Once inside the station, follow the Shinkansen icons to the ticket office. The attendants do speak English if you need help. After presenting your passport and JR Rail Pass, tell the attendant where you want to go and what time, I usually just tell them earliest one. That’s pretty much it. Hold on to the ticket they give you as you need to show this ticket to the train inspector once the train leaves the station. Great time to bring a few beers and relax; it’s a two hour ride from Tokyo to Kyoto/Osaka.
In addition, you can ride JR lines, not subways, for free during the active days. To use your JR Rail Pass for local lines, you must show your JR Rail Pass to the attendants at the ticket gates; they are usually to the far right or left. They will let you pass through a separate gate. Do not scan your IC card to pass the gate. When you are exiting the station, show your pass again to the attendants manning the ticket gates. Definitely, use the JR Rail Pass to get yourself to the nearest Shinkansen station.
Japan is still a cash society so you going to need cash. From my experience, Narita airport had pretty good rates. While in the city, Mizuho Bank had the best rates but not every Mizuho branch offers foreign exchange. Here are two branches that do in Tokyo: Shinjuku and Shibuya.
I found a ticket scalper across the street from Shinjuku Station that offered good rates, only slightly worse than Mizuho but open on weekends. Lastly, exchange machines in the mall at Shinjuku Station does offer decent rates, good in a pinch.
Avoid Travelex and other exchange booths. They’re generally bad, especially when there are many better options available to you.
Place money on designated trays. Hand-to-hand transactions are uncommon and seems to throw cashier off their routine.
For example, when eating at Ichiran, I asked for extra noodles. The server came by, started her courtesy routine, and brought out a collection tray. However, I placed the coins on the table ahead of time, thinking I was courteous. After a few seconds of awkwardness, she eventually took the coins, placed them in the tray herself, and finished her routine. Do not be like me.
If you staying in the Shinjuku area, you might want to stop by YaMaYa for your alcohol. Better prices and huge selection than convenience stores when you want to relax in your room, I wished I found this place earlier.
Although public drinking is not illegal, the common norm is that you do not. Nobody will stop or say anything, especially to a foreigner; just do not drink on the trains and subways. My friends and I did drink a few beers in front of a convenience store in Kyoto and he has been known to walk around with a can of beer in his hand. Nevertheless, public drinking is normally preserved for parks.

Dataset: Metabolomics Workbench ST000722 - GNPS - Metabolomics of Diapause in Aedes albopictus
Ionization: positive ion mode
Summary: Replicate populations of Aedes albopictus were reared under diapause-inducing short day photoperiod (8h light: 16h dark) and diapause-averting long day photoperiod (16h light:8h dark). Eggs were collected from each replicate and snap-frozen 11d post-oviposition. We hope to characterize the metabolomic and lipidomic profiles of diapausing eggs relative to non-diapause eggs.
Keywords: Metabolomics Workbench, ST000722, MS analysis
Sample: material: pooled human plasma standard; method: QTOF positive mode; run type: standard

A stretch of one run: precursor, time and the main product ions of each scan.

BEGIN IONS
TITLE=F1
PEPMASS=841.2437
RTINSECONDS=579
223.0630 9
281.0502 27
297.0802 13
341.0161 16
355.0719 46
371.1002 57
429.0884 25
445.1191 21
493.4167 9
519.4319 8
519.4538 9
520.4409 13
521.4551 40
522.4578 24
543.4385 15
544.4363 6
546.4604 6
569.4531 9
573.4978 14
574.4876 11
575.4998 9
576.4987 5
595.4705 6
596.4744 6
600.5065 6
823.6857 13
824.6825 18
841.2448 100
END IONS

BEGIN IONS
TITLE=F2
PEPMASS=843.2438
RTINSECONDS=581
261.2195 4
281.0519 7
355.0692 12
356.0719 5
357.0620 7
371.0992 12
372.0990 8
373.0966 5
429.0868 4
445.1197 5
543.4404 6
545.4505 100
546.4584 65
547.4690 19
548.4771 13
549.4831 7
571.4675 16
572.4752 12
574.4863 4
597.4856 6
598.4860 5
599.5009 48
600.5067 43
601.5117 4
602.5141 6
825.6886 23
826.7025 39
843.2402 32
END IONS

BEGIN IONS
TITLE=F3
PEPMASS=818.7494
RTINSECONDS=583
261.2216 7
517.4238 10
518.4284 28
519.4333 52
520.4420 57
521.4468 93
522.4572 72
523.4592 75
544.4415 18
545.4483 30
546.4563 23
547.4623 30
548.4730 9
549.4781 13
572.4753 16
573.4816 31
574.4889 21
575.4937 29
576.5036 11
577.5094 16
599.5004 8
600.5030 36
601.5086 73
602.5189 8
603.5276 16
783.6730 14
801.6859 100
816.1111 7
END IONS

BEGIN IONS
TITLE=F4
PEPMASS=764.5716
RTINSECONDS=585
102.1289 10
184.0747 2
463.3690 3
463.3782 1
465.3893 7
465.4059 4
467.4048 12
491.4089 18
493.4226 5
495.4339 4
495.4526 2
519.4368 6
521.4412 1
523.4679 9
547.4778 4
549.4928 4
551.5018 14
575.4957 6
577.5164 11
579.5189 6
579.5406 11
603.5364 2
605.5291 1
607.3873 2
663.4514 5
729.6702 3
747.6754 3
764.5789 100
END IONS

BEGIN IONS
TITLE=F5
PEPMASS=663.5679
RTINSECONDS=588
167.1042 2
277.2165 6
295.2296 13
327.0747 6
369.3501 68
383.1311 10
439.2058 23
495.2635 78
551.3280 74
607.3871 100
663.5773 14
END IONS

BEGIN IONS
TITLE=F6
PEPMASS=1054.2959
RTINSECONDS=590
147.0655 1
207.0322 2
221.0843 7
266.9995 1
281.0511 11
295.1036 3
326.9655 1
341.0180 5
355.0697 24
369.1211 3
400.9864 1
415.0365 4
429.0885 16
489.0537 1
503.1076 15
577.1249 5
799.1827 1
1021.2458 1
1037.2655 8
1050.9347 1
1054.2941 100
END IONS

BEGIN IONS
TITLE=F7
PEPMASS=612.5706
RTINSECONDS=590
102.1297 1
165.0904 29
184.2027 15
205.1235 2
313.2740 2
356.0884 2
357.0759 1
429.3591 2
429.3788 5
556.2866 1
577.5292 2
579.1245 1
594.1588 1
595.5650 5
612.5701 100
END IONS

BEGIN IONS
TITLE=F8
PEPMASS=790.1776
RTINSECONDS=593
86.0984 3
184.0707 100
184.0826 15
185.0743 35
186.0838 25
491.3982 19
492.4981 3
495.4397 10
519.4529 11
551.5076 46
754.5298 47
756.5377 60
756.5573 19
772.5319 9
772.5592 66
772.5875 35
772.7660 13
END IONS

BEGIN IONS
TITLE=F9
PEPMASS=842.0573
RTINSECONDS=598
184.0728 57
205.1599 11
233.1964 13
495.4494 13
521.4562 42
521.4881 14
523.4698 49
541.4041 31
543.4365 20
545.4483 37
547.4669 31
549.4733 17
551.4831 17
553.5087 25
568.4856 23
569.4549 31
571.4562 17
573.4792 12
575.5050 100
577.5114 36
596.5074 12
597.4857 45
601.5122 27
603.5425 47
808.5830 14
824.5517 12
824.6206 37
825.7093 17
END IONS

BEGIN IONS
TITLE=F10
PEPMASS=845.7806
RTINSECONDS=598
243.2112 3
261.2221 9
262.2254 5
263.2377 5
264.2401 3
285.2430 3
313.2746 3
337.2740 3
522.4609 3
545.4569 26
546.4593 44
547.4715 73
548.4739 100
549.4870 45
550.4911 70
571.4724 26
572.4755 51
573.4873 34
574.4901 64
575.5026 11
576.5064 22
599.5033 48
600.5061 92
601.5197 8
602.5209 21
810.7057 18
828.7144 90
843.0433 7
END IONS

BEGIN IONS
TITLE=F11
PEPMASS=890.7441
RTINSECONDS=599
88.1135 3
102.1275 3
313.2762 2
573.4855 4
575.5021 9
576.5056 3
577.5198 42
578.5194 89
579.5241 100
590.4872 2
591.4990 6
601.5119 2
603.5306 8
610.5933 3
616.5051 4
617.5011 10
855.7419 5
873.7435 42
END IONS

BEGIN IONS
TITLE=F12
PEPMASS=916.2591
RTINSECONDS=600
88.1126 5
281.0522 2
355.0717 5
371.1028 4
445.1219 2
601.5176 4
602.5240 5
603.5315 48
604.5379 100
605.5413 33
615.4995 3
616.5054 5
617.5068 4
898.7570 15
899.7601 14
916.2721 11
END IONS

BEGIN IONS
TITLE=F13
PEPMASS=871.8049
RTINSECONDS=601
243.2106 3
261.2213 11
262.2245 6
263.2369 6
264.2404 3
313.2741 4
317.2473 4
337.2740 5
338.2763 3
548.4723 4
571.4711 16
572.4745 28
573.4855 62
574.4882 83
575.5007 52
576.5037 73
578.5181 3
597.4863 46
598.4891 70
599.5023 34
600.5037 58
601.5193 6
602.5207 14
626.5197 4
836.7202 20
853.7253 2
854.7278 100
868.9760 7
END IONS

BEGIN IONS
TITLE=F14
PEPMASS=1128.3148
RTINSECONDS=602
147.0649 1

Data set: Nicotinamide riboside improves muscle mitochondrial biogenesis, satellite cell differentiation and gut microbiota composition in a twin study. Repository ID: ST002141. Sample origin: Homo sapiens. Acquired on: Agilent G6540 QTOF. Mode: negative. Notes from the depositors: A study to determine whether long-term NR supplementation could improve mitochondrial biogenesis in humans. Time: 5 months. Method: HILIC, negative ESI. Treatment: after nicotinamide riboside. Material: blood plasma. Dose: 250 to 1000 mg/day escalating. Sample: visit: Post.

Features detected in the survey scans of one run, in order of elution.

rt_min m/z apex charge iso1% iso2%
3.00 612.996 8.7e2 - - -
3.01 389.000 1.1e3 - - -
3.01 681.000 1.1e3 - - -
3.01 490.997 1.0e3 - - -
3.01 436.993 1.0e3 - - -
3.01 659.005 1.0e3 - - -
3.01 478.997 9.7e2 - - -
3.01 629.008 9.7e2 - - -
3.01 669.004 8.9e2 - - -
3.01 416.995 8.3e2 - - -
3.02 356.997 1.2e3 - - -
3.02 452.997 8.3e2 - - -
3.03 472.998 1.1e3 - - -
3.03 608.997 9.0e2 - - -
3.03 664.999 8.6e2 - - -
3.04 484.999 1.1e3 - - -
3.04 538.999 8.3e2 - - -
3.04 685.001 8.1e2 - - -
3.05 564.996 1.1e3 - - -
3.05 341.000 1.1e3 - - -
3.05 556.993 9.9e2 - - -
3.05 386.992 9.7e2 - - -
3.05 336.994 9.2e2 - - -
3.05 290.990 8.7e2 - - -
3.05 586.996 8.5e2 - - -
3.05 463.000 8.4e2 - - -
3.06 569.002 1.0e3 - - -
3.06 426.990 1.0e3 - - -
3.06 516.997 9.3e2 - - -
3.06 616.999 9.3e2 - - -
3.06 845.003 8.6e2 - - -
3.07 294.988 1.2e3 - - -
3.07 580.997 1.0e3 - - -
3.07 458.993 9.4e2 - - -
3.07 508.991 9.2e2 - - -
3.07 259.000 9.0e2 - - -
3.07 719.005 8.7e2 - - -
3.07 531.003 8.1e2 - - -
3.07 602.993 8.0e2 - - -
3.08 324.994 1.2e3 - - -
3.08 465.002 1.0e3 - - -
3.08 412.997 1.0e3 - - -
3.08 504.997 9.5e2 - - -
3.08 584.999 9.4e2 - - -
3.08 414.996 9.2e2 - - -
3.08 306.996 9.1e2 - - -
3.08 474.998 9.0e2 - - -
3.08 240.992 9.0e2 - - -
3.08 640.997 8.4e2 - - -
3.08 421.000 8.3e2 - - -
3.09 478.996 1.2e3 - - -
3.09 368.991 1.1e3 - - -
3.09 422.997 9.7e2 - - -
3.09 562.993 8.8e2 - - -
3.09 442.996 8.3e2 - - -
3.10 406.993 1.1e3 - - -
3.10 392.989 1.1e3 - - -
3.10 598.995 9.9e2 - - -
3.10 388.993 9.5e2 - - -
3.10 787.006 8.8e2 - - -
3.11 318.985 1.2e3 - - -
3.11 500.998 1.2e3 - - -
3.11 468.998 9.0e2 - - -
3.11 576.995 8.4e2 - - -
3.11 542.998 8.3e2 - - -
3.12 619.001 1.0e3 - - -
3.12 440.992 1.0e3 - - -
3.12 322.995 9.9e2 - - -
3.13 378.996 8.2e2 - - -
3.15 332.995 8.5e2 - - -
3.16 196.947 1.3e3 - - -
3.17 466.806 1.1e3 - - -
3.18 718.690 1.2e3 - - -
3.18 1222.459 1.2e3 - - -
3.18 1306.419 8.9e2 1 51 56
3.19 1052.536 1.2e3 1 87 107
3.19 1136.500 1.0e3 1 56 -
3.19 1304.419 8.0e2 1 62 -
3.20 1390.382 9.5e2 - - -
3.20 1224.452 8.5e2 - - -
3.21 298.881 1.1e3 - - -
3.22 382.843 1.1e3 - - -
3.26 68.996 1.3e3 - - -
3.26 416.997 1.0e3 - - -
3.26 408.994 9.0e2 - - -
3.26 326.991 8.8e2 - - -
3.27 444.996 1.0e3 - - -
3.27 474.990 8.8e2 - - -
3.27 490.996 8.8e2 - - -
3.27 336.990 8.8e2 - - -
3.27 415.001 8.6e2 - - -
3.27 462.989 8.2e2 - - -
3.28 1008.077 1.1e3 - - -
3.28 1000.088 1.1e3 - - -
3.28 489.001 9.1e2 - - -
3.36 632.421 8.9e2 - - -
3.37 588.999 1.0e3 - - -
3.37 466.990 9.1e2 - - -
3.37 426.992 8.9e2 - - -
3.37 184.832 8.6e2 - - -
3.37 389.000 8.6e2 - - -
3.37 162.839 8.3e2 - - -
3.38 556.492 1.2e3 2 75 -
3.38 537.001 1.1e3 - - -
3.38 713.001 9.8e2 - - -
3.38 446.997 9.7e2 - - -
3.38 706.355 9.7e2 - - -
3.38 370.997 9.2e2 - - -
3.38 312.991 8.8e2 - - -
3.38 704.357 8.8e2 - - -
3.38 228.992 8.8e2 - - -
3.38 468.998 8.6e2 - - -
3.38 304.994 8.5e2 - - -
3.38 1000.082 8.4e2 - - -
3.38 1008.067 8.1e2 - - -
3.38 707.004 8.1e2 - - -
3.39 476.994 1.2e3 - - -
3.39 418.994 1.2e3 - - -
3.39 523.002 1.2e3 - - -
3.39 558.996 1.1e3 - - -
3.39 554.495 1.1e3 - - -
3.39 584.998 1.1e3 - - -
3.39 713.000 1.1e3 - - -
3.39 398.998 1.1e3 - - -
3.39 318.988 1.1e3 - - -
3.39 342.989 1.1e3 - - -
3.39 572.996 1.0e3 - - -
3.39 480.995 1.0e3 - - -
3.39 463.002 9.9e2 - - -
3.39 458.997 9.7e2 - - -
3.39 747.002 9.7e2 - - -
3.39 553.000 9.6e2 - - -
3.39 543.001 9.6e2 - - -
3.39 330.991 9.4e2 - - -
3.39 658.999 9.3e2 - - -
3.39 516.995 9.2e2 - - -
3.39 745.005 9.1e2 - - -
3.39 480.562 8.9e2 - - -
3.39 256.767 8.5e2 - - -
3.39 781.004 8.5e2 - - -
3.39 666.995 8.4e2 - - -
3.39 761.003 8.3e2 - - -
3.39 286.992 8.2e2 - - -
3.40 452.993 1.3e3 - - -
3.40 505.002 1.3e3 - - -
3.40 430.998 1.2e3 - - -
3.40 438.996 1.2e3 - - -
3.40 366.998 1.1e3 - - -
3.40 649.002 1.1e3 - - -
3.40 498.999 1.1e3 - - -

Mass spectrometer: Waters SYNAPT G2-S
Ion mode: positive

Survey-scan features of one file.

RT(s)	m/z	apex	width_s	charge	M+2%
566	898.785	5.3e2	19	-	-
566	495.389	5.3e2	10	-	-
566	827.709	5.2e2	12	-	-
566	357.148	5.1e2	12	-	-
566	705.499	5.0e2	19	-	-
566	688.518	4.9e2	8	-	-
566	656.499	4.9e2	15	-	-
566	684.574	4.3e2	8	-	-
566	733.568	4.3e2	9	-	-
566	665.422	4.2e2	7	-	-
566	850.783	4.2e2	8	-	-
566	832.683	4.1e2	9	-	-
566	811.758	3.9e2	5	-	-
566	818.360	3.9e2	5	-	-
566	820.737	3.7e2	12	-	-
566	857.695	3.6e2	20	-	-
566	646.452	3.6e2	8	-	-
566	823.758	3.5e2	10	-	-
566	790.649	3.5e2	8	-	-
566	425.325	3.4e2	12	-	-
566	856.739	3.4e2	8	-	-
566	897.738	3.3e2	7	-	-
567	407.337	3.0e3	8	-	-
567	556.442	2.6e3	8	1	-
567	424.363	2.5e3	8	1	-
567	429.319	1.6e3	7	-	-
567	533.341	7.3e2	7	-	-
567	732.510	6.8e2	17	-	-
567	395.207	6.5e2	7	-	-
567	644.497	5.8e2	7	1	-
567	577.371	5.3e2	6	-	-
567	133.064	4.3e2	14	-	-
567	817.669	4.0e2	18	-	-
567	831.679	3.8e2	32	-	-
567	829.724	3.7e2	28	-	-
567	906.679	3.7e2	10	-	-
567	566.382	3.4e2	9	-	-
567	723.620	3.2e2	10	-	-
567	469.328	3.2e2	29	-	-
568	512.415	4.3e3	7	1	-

Cannot say for the rest of Japan, but Tokyo is not a morning city. Most establishments do not open until 10-11 am. In fact, finding breakfast can be a hassle, I learnt this the hard way during my first visit. Best to sleep in, in my opinion.
If you must venture out, jet lag or catching the morning train, bakeries are open if you’re in a mood for coffee and pastries; they are located at the train stations. There are Western-style breakfast joints scattered around Tokyo, like Eggs N Things in Harajuku.
There are some of 24-hours joints; some of my favorites are Ichiran and Iwamoto Q. Convenience stores, like 7-Eleven, are great for picking up a quick breakfast, like oden, and snacks to bring on a bullet train.
Street Level Navigating
A major concern for many travelers is getting around at the street level. I’m fortunate enough to have unlimited international data on my mobile service, enabling Google Maps and Yelp to guide me. I was even luckier to have a friend that knows the city. Google Maps does offer offline download and there is free WiFi at all train stations.
You can screen capture parts of the map ahead of time, like my friend, if you do not have data on your phone. The problem with using static maps is that you, for me at least, tend to lose sense of direction once you exit the station after all the twists and turns. Get a detailed map, if you’re using a static map, to help you hone in on the location. I have walked in circles a few times using a map meant for train and subway lines.